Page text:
Among the books were a number of copies of ones I had years ago and had sold over the years. As I regretted some of the departures I replaced those as well as found some that I had always wanted to read, but never got round to, such as the autobiographies of Captains Harry Grattidge (Captain of the Queens) and Geoffrey Marr (The Queens and I), as well as Captain Ron Warwick's book on QE2. Most of the books are Cunard-related but there were some others, covering ships such as the Norway and White Star's famous Olympic-class of 1911 (yes, including that unsinkable one that sank on her maiden voyage) plus John Maxtone-Graham's Crossing and Cruising and Liners to the Sun, which are in the same series as his classic The Only Way To Cross. I have The Only Way to Cross but have never read the other two, so that's something to look forward to.

Here are the other odds and ends:

A fridge magnet, destined to join the myriads of others covering the white goods in the kitchen. I don't think it's official Cunard tat, but it's nice all the same.

A badge, commemorating QE2's last voyage as a steam-driven ship

I don't wear ties, but these tie pins are nice

And a couple of bags. I can pretend I went on the 1993 world cruise...

...while the blue one opens out into a sizeable holdall.

I also ended up with copies of Ships Monthly and Sea Breezes from the 1980s, which took me right back. It was interesting going through those this morning and seeing how much things have changed, especially on the ferry and cruising front and not to mention how the size of ships has also grown, right across the board. Cruise ships, ferries and dry cargo ships have all grown much bigger over the past 30 years but tankers have actually grown a bit smaller, certainly in the Ultra-large class; you just don't see vast half-a-million DWT leviathans these days. Container ships have not only grown to huge proportions, they have also become ubiquitous as carriers of all sorts of dry cargo.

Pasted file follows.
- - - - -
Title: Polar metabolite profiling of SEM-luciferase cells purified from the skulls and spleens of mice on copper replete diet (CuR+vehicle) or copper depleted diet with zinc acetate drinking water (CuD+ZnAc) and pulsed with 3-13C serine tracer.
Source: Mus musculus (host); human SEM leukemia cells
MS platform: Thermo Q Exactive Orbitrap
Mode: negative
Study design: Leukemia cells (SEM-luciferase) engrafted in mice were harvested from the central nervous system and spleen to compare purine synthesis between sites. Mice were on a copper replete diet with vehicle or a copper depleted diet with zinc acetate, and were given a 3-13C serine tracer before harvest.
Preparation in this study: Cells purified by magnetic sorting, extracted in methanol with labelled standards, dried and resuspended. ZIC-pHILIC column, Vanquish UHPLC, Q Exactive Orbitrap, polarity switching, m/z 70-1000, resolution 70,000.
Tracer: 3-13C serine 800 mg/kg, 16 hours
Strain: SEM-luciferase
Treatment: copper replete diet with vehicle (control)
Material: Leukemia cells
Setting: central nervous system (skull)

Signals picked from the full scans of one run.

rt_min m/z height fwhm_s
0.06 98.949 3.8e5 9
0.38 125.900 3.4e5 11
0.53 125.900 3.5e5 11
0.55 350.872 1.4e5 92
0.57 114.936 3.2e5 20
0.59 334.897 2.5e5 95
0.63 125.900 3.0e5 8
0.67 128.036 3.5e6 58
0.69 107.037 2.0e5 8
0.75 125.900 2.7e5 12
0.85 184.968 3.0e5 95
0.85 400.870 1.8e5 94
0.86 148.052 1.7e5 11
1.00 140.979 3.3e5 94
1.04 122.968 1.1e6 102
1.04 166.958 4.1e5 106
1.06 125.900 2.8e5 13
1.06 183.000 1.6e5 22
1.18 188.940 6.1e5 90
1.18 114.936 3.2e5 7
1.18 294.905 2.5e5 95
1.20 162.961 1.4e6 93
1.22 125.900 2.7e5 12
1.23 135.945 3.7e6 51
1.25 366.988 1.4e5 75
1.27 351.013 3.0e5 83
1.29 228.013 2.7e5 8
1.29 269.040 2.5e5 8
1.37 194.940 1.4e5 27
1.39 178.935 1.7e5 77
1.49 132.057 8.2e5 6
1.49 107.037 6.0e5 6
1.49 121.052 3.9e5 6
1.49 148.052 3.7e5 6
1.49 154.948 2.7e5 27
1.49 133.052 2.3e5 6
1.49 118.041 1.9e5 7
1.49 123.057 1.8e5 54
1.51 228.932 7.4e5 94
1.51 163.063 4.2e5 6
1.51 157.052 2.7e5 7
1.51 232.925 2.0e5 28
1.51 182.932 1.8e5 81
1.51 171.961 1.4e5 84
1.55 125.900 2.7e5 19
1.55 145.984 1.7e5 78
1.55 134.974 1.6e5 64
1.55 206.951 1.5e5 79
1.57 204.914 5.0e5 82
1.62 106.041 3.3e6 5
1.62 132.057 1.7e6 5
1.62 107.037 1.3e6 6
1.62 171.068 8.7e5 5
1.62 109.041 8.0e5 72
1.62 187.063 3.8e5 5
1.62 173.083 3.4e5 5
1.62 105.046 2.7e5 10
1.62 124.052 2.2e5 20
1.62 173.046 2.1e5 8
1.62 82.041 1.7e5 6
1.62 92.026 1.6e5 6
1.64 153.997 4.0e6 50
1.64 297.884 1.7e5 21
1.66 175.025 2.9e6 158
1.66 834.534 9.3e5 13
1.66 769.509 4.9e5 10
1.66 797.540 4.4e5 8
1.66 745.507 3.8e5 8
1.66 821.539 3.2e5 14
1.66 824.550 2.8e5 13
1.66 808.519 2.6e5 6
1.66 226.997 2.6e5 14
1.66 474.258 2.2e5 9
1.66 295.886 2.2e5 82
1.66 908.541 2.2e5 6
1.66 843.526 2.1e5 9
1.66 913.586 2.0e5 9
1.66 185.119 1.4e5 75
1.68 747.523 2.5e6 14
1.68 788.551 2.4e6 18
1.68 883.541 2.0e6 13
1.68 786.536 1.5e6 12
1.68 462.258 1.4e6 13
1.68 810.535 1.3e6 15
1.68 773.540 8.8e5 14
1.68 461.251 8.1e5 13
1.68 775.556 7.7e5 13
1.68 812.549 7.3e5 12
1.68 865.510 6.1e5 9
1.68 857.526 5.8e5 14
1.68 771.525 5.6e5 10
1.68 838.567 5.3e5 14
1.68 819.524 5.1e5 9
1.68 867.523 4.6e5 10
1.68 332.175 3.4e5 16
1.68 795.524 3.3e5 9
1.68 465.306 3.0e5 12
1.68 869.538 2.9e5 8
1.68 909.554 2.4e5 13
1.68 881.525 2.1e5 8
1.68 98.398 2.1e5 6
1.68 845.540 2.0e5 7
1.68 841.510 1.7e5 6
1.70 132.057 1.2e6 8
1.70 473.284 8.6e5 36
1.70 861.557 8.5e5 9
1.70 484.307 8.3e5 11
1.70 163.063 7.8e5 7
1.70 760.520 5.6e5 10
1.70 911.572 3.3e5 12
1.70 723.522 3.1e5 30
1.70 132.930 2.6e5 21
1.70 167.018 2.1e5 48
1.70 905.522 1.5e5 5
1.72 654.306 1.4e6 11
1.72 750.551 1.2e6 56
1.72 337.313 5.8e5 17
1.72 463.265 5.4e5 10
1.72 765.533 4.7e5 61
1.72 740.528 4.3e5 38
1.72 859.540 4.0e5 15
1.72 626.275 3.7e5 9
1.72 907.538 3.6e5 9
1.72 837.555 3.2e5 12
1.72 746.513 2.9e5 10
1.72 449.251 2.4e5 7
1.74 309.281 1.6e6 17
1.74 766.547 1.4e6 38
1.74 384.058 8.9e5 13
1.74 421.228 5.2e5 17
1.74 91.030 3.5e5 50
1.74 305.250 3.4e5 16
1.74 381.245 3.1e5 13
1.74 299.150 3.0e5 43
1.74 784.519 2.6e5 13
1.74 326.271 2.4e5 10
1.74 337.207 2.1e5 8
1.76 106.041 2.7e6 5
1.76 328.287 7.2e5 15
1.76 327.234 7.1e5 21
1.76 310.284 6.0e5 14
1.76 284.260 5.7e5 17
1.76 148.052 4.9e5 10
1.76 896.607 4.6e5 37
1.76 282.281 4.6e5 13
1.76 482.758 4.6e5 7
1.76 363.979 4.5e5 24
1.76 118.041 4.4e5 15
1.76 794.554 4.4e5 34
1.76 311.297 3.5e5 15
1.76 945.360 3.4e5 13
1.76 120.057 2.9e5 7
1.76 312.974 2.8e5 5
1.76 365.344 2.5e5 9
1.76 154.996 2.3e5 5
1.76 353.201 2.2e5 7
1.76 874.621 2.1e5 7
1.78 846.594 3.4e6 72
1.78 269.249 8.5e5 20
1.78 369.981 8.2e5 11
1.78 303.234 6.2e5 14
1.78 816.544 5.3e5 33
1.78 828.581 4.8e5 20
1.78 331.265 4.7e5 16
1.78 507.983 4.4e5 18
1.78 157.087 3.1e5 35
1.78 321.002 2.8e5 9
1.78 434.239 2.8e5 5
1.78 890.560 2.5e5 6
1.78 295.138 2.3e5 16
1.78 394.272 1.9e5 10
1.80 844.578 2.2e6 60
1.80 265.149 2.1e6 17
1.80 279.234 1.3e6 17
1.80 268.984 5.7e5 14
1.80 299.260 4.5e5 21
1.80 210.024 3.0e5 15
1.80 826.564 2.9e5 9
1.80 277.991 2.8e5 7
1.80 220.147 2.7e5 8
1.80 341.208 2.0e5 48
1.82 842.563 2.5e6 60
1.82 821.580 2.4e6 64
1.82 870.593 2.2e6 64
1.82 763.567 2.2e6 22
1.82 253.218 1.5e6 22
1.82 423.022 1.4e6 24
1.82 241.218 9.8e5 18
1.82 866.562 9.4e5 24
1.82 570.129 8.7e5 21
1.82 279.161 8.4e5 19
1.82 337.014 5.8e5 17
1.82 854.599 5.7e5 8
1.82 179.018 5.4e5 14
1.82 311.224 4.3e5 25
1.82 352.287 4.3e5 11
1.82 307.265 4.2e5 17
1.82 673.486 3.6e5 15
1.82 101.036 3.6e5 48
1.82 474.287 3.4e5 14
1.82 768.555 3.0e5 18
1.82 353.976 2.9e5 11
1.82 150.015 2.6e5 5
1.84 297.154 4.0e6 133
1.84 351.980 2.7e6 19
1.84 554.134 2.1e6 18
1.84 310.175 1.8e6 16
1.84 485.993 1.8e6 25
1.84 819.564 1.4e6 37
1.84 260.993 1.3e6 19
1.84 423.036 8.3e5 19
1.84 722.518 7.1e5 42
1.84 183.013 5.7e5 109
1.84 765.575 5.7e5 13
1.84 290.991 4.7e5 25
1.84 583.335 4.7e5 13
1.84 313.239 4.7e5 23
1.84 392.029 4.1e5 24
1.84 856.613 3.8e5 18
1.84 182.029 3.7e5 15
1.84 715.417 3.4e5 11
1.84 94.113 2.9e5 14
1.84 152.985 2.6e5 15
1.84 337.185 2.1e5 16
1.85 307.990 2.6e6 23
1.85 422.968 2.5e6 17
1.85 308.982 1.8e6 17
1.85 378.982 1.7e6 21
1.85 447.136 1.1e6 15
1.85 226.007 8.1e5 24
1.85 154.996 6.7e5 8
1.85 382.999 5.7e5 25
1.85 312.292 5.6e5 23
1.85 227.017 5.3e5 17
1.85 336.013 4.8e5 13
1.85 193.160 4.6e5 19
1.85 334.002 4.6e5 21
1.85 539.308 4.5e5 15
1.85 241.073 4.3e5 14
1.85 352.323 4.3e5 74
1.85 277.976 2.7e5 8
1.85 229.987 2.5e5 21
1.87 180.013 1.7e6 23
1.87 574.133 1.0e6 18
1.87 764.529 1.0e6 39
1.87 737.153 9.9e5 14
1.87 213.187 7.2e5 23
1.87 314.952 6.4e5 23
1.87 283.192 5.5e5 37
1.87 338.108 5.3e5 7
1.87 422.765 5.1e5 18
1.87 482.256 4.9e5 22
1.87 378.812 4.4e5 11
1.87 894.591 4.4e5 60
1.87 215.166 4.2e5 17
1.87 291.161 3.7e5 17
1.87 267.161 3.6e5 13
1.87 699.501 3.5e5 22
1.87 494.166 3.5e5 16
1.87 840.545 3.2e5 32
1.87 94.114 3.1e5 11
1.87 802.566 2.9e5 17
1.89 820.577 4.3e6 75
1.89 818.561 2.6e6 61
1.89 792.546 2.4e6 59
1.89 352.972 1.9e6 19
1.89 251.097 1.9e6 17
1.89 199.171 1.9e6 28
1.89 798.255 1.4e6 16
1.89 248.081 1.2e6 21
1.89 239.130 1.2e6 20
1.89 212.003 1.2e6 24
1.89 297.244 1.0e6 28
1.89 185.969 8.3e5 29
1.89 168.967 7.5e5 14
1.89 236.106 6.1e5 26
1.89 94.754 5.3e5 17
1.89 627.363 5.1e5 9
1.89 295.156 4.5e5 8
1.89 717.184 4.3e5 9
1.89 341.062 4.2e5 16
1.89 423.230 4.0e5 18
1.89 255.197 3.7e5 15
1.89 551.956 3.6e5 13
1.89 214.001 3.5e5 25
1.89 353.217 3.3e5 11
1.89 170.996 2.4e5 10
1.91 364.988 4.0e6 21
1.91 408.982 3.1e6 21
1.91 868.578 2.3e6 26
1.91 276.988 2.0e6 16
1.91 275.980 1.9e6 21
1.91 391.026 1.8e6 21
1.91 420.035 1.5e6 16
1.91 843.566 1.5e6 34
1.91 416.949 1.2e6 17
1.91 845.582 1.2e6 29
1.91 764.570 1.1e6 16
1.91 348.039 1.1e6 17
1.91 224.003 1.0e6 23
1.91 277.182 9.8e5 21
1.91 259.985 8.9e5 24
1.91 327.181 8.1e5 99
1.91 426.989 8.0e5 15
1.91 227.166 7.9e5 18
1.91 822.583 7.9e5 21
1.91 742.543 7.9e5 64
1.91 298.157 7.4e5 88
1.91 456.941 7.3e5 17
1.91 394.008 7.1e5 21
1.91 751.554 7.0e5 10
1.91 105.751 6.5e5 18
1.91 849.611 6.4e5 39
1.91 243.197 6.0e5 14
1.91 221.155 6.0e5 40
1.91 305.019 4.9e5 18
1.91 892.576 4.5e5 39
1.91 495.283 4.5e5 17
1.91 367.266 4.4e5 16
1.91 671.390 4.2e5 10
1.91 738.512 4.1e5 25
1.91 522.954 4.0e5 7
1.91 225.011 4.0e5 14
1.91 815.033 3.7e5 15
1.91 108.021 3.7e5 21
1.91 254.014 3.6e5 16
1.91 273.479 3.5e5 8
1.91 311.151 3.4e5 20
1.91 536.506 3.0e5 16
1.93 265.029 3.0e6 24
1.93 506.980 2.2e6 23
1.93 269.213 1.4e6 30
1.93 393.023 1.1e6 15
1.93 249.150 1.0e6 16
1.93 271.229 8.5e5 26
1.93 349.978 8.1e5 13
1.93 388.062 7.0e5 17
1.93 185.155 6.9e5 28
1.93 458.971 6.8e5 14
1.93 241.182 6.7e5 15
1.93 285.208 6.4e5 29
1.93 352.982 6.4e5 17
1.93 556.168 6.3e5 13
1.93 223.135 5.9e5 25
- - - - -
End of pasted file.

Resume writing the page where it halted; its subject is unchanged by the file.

Famous names have since vanished, including the ferry operator Townsend Thoresen and the QE2 herself has also disappeared from our waters, although the latter still exists for now, languishing in Dubai. Unfortunately the magazines also brought back unwanted memories, as my teenage years were singularly unpleasant, thanks to a violent stepfather who made us kids' lives hell (he is, unfortunately, still alive while far better human beings have passed on at a younger age). Reading them took me right back to our home in Ryde which was not nice...I think I'll keep the interesting bits and photos of favourite ships (my beloved TT 'Spirits' feature quite a bit) and recycle the rest.

Hobbies keep people sane, I think and mine certainly did when I was a kid - that and rock music.